OPEN ACCESS

Articles online

Exposure Assessment of Particulate Matter from Abrasive Treatment of Carbon and Glass Fibre-Reinforced Epoxy-Composites – Two Case Studies

Category: Air Toxics

Volume: 15 | Issue: 5 | Pages: 1906-1916
DOI: 10.4209/aaqr.2015.02.0086
PDF | Supplemental material | RIS | BibTeX

Alexander C.Ø. Jensen 1, Marcus Levin1,2, Antti J. Koivisto1, Kirsten I. Kling1, Anne T. Saber1, Ismo K. Koponen1

  • 1 National Research Centre for the Working Environment, Lersø Parkallé 105, Copenhagen DK-2100, Denmark
  • 2 Department of Micro- and Nanotechnology, Technical University of Denmark, DK-2800, Lyngby, Denmark

Highlights

Sanding of fibre-reinforced epoxy composites spatial concentrations up to 1.7 × 106.
Local ventilation, tent PF, and working style were studied on concentration levels.
Electron microscopy show epoxy fragments and fibres.
Inhaled dose rates were calculated.
Short toxicological review of fibres present in the composite.


Abstract

The use of composites is ever increasing due to their important structural and chemical features. The composite component production often involves high energy grinding and sanding processes to which emissions workers are potentially exposed. In this study we investigated the machining of carbon and glass fibre-reinforced epoxy composite materials at two facilities. We measured particle number concentrations and size distributions of the released material in near field and far field during sanding of glass- and carbon fibre-reinforced composites. We assessed the means of reducing exposure during the work by means of different working style, local exhaust ventilation, and enclosing the process area. Machining processes released particles primarily in < 100 nm size range. Without enclosure, process particle concentrations were 3.9 × 104 cm–3 in the near field and 1.3 × 104 cm–3 in the far field. Therefore workers in the same area may not be aware of being exposed to the process particles and the need of wearing protective outfits. Comparison of workers working style and effect on near field particle concentrations showed that a careless working style increased particle concentrations of 1.1% and 14.1% when comparing with a careful working style. Investigating the effect of the local exhaust ventilation showed that a maximum flow rate caused removal of close to 100% of particles from the working zone. A 28% reduction in the flow rate reduced particle removal efficiency more than 50%. With the enclosure around the process area, the process particle concentrations were 1.7 × 106 cm–3 in the near field, while the concentration in the far field was negligible. The enclosure used was shown to provide an average protection factor of more than 100.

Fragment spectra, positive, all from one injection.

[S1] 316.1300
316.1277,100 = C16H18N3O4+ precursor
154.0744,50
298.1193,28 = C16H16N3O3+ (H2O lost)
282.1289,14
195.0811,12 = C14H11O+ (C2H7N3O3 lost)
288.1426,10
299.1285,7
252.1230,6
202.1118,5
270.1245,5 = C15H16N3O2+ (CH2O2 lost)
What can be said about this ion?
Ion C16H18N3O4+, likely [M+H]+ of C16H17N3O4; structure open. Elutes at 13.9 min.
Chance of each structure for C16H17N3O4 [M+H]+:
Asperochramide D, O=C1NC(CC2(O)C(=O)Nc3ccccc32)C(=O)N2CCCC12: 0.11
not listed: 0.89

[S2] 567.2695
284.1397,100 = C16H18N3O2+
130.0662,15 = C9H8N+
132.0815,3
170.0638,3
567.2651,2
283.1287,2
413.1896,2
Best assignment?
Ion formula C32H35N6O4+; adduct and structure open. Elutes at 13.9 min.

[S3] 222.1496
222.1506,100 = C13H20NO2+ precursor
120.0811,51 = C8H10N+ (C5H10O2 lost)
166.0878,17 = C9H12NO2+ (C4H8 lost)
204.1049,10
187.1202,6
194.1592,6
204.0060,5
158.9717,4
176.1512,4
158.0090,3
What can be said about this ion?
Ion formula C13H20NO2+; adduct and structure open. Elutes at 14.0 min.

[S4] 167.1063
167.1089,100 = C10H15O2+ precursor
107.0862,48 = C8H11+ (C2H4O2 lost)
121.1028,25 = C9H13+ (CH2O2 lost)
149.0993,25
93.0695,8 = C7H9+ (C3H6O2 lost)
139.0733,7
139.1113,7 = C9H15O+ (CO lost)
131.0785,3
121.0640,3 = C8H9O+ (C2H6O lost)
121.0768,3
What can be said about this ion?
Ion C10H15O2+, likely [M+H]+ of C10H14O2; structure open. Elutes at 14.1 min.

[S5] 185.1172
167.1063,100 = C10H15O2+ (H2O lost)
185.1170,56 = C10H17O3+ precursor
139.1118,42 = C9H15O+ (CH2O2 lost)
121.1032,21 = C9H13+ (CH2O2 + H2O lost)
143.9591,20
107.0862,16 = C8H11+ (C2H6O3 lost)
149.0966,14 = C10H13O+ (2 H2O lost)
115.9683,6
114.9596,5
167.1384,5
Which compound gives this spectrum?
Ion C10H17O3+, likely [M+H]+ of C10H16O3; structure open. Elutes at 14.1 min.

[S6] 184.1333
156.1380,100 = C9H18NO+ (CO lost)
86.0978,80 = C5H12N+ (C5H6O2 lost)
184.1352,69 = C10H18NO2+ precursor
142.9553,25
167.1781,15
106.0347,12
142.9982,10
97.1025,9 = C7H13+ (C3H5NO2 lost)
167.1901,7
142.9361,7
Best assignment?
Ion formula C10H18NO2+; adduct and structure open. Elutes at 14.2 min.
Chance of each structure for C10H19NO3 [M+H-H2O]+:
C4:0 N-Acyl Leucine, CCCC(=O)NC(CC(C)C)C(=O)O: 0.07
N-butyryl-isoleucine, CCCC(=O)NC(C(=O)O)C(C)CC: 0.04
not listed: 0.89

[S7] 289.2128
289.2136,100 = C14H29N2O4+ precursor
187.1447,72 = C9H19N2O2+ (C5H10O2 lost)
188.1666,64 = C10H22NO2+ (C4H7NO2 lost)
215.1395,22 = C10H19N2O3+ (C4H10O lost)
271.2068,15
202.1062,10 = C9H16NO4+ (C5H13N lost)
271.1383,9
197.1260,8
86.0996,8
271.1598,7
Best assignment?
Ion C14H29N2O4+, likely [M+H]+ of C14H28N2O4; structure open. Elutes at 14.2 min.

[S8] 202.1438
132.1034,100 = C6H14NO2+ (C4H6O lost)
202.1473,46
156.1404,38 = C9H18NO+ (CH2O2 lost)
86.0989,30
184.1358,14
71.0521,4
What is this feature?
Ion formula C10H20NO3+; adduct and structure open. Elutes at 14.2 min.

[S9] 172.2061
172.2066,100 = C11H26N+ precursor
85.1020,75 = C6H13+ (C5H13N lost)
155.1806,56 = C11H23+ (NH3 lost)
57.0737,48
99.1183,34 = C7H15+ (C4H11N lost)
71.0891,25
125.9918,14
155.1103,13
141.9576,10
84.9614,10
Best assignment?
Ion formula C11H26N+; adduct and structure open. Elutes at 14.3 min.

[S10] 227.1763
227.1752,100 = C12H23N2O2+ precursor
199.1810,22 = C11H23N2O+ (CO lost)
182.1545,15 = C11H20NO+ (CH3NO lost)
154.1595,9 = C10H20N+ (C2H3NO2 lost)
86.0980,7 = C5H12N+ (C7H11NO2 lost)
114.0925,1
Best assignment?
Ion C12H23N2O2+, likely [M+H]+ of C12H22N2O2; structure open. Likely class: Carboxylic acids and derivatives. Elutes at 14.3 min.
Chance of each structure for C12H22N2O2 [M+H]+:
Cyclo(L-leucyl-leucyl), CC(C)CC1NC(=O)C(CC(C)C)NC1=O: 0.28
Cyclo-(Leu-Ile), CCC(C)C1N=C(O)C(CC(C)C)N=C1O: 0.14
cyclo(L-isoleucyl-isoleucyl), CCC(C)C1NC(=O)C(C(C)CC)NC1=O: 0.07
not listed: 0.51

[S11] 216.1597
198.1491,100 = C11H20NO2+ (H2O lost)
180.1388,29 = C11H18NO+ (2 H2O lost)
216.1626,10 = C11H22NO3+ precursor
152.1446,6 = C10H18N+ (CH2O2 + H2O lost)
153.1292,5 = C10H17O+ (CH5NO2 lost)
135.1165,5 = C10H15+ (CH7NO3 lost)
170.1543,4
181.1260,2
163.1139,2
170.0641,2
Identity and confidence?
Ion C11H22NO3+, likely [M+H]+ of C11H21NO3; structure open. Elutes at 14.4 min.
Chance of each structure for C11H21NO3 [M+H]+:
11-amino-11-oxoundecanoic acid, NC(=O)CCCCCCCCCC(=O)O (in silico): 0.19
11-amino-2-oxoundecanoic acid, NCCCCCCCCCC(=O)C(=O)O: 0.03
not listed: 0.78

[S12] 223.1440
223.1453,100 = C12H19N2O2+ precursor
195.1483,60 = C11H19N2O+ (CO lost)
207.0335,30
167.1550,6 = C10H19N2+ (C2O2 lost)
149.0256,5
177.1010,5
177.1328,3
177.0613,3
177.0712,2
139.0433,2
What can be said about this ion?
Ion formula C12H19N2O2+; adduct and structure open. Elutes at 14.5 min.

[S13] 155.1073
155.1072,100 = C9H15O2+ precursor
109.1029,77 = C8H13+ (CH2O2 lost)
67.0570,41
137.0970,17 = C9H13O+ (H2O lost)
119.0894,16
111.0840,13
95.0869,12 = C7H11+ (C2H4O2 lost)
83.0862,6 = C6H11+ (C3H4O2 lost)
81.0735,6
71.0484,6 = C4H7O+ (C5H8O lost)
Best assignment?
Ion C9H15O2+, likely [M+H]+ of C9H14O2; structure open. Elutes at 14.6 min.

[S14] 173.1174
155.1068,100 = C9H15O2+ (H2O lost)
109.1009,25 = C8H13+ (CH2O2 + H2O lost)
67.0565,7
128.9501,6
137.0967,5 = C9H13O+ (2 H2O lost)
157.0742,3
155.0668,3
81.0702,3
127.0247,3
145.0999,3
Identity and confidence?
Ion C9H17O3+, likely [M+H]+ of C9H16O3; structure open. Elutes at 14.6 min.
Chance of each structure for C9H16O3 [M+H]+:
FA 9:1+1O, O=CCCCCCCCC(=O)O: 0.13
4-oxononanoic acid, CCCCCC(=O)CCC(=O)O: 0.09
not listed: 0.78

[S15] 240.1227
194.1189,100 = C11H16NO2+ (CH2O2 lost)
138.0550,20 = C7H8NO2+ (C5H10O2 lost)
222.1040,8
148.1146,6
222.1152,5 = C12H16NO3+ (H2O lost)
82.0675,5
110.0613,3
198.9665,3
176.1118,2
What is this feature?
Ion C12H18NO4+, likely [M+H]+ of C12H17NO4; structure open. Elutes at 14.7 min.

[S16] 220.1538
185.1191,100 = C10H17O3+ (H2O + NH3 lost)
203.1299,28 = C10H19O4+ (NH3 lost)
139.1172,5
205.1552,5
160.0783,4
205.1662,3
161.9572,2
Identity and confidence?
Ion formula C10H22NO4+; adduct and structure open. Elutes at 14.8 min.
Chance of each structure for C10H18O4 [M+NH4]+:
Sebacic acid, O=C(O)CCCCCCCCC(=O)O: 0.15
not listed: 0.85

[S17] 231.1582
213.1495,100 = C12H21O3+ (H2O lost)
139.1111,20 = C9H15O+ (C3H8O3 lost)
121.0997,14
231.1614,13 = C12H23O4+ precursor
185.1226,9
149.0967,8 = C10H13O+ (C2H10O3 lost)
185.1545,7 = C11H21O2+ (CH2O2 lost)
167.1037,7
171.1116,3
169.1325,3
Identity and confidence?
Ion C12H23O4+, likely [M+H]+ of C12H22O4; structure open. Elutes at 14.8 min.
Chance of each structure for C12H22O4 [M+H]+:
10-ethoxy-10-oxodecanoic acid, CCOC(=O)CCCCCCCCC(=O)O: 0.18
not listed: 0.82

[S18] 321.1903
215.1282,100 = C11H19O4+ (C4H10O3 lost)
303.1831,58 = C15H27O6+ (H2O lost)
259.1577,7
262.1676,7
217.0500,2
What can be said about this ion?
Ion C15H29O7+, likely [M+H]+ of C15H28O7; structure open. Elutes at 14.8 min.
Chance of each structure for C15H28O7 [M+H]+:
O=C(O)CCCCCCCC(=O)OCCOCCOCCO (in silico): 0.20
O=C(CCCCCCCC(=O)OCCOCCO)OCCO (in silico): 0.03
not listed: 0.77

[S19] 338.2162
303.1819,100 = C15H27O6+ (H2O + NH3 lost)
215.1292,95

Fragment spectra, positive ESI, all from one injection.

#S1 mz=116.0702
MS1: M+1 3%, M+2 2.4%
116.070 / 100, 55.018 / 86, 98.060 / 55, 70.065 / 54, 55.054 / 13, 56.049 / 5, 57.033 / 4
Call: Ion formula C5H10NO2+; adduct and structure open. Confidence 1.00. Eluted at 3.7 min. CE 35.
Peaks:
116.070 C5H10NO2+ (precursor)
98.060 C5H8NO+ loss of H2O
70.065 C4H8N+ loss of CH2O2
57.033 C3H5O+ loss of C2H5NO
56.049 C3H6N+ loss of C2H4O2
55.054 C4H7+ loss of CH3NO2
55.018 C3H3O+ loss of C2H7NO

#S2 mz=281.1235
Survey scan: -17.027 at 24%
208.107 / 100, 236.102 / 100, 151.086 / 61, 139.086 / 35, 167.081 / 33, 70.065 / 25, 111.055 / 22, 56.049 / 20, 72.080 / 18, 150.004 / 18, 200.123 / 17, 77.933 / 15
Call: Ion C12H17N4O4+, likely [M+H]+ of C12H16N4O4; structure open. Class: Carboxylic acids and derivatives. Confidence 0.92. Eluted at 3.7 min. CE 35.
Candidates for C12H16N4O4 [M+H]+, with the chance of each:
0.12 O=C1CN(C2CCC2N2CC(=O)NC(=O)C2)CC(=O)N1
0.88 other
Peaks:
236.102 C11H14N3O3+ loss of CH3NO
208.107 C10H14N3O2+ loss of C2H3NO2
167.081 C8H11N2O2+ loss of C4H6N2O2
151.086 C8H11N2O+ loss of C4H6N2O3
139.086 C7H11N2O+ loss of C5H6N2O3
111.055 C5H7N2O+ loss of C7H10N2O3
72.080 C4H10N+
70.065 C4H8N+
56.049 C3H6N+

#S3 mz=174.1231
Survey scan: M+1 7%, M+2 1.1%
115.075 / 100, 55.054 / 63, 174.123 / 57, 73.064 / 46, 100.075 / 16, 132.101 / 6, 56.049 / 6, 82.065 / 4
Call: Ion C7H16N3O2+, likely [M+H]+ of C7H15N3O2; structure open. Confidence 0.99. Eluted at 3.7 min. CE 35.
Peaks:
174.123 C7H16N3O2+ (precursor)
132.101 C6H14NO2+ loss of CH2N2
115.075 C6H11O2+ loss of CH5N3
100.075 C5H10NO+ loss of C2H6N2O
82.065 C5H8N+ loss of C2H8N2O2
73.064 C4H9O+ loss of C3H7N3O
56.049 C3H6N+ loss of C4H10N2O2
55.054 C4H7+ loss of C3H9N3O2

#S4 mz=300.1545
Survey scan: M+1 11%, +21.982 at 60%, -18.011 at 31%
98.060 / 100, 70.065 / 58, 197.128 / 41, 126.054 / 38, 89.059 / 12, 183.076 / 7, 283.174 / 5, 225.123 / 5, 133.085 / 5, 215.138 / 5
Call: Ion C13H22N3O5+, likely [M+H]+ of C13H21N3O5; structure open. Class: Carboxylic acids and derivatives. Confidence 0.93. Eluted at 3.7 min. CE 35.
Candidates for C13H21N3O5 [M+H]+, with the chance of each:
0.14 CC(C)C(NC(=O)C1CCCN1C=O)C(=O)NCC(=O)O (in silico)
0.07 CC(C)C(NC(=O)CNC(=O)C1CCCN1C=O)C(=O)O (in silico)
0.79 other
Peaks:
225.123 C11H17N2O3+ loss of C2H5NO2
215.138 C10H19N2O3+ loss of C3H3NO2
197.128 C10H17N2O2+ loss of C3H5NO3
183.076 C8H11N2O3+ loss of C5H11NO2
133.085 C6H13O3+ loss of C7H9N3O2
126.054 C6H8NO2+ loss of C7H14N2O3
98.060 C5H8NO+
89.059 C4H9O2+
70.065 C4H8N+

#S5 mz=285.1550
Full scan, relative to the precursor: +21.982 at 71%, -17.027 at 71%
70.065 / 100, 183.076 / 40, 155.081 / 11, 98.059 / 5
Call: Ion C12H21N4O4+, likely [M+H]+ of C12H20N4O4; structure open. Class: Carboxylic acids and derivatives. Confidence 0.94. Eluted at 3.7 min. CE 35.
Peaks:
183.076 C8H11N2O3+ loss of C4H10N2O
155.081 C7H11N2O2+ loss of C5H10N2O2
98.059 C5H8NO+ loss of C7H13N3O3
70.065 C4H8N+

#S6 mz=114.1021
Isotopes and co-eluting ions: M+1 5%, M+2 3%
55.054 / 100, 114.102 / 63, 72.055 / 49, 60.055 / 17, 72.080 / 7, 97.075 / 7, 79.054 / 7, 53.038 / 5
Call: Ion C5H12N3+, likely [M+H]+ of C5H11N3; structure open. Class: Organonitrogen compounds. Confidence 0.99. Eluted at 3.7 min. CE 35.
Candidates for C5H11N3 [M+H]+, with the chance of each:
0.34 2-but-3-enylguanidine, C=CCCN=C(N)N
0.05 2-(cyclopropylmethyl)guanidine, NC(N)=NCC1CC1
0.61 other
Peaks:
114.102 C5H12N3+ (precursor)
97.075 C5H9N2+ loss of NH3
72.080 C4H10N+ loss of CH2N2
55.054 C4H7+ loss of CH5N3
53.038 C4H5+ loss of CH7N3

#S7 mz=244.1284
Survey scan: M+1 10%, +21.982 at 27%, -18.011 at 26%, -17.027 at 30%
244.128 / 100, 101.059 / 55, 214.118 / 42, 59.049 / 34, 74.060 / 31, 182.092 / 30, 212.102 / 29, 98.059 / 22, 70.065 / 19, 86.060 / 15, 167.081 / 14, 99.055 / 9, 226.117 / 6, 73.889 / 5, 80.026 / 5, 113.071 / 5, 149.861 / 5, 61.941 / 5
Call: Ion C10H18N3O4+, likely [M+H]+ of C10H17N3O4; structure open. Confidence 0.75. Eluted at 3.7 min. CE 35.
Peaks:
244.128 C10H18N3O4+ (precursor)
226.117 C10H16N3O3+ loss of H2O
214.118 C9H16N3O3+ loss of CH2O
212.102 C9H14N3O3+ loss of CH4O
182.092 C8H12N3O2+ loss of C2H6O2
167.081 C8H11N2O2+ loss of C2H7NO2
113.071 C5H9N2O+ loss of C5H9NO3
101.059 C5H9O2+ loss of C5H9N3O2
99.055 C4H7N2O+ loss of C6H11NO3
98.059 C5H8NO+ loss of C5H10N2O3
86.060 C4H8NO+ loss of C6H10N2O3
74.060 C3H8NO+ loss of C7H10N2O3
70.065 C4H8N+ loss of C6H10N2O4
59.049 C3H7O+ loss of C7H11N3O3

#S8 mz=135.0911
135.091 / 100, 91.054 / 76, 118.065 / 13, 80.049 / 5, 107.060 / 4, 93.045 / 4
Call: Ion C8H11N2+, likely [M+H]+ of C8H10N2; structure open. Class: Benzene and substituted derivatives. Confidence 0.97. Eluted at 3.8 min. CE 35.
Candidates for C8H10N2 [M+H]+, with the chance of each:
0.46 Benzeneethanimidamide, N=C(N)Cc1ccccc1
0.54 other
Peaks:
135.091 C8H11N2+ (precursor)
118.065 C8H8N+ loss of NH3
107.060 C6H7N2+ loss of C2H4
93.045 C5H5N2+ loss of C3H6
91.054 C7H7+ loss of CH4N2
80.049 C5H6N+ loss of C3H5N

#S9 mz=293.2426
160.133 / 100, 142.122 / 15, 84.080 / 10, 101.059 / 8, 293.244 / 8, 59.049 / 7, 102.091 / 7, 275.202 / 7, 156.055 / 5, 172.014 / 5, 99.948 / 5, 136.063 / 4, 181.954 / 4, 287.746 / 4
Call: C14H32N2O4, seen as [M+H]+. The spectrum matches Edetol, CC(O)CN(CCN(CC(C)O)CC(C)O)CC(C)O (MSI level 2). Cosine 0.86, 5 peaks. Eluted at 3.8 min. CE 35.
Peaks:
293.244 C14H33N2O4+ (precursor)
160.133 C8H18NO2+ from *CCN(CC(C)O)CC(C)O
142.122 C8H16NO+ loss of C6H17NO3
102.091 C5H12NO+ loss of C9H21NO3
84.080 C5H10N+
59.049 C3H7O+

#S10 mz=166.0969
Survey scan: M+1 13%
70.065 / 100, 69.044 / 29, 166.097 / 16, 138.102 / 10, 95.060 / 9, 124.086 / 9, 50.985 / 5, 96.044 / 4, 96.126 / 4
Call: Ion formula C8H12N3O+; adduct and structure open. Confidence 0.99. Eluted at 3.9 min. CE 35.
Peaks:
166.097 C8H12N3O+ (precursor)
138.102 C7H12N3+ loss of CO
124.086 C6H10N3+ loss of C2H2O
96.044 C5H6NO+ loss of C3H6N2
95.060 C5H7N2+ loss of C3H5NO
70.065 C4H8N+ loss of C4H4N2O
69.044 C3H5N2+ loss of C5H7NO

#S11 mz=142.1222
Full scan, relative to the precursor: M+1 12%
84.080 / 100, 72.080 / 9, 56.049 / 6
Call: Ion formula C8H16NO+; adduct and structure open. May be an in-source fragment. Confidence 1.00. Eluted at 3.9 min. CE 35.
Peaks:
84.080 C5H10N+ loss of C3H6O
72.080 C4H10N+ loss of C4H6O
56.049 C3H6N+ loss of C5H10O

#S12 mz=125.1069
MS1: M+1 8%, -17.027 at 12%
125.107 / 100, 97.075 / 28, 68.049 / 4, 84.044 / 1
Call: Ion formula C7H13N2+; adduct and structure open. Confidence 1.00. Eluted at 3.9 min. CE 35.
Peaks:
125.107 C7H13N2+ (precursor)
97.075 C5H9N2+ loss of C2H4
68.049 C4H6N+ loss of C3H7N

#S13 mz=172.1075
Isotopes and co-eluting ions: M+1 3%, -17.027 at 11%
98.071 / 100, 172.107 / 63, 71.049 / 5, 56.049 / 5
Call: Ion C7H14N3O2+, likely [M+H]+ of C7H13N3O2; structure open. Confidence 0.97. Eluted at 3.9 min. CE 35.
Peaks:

Keywords

Aerosol Nanoparticle Occupational hygiene Emission control Sanding


Related Article

Characterization of Particulate Matter Profiling and Alveolar Deposition from Biomass Burning in Northern Thailand: The 7-SEAS Study

Hsiao-Chi Chuang, Ta-Chih Hsiao , Sheng-Hsiang Wang, Si-Chee Tsay, Neng-Huei Lin
Volume: 16 | Issue: 11 | Pages: 2897-2906
DOI: 10.4209/aaqr.2015.08.0502
PDF | Supplemental material

A Low Pressure Drop Preseparator for Elimination of Particles Larger than 450 nm

C. Asbach , H. Fissan, H. Kaminski, T.A.J. Kuhlbusch, D.Y.H. Pui, H. Shin, H.G. Horn, T. Hase
Volume: 11 | Issue: 5 | Pages: 487-496
DOI: 10.4209/aaqr.2011.05.0057
PDF

Size Distribution of Inorganic Elements in Bottom Ashes from Seven Types of Bio-Fuels across Beijing-Tianjin-Hebei Region, China

Zhiyong Li , Huiqiao Ma, Fan Lin, Peng Zhao, Lei Wang, Yunjun Jiang, Caixiu An, Aiqin Liu, Zishu Hu, Hui Jin
Accepted Manuscripts
DOI: 10.4209/aaqr.2017.08.0296
PDF

Seasonal Trends of Atmospheric PAHs in Five Asian Megacities and Source Detection Using Suitable Biomarkers

Mahua Saha, Dusmant Maharana, Rina Kurumisawa, Hideshige Takada , Bee Geok Yeo, Andrea C. Rodrigues, Badal Bhattacharya, Hidetoshi Kumata, Tomoaki Okuda, Kebin He, Yongliang Ma, Fumiyuki Nakajima, Mohamad Pauzi Zakaria, Duong Hoang Giang, Pham Hung Viet
Volume: 17 | Issue: 9 | Pages: 2247-2262
DOI: 10.4209/aaqr.2017.05.0163
PDF | Supplemental material
;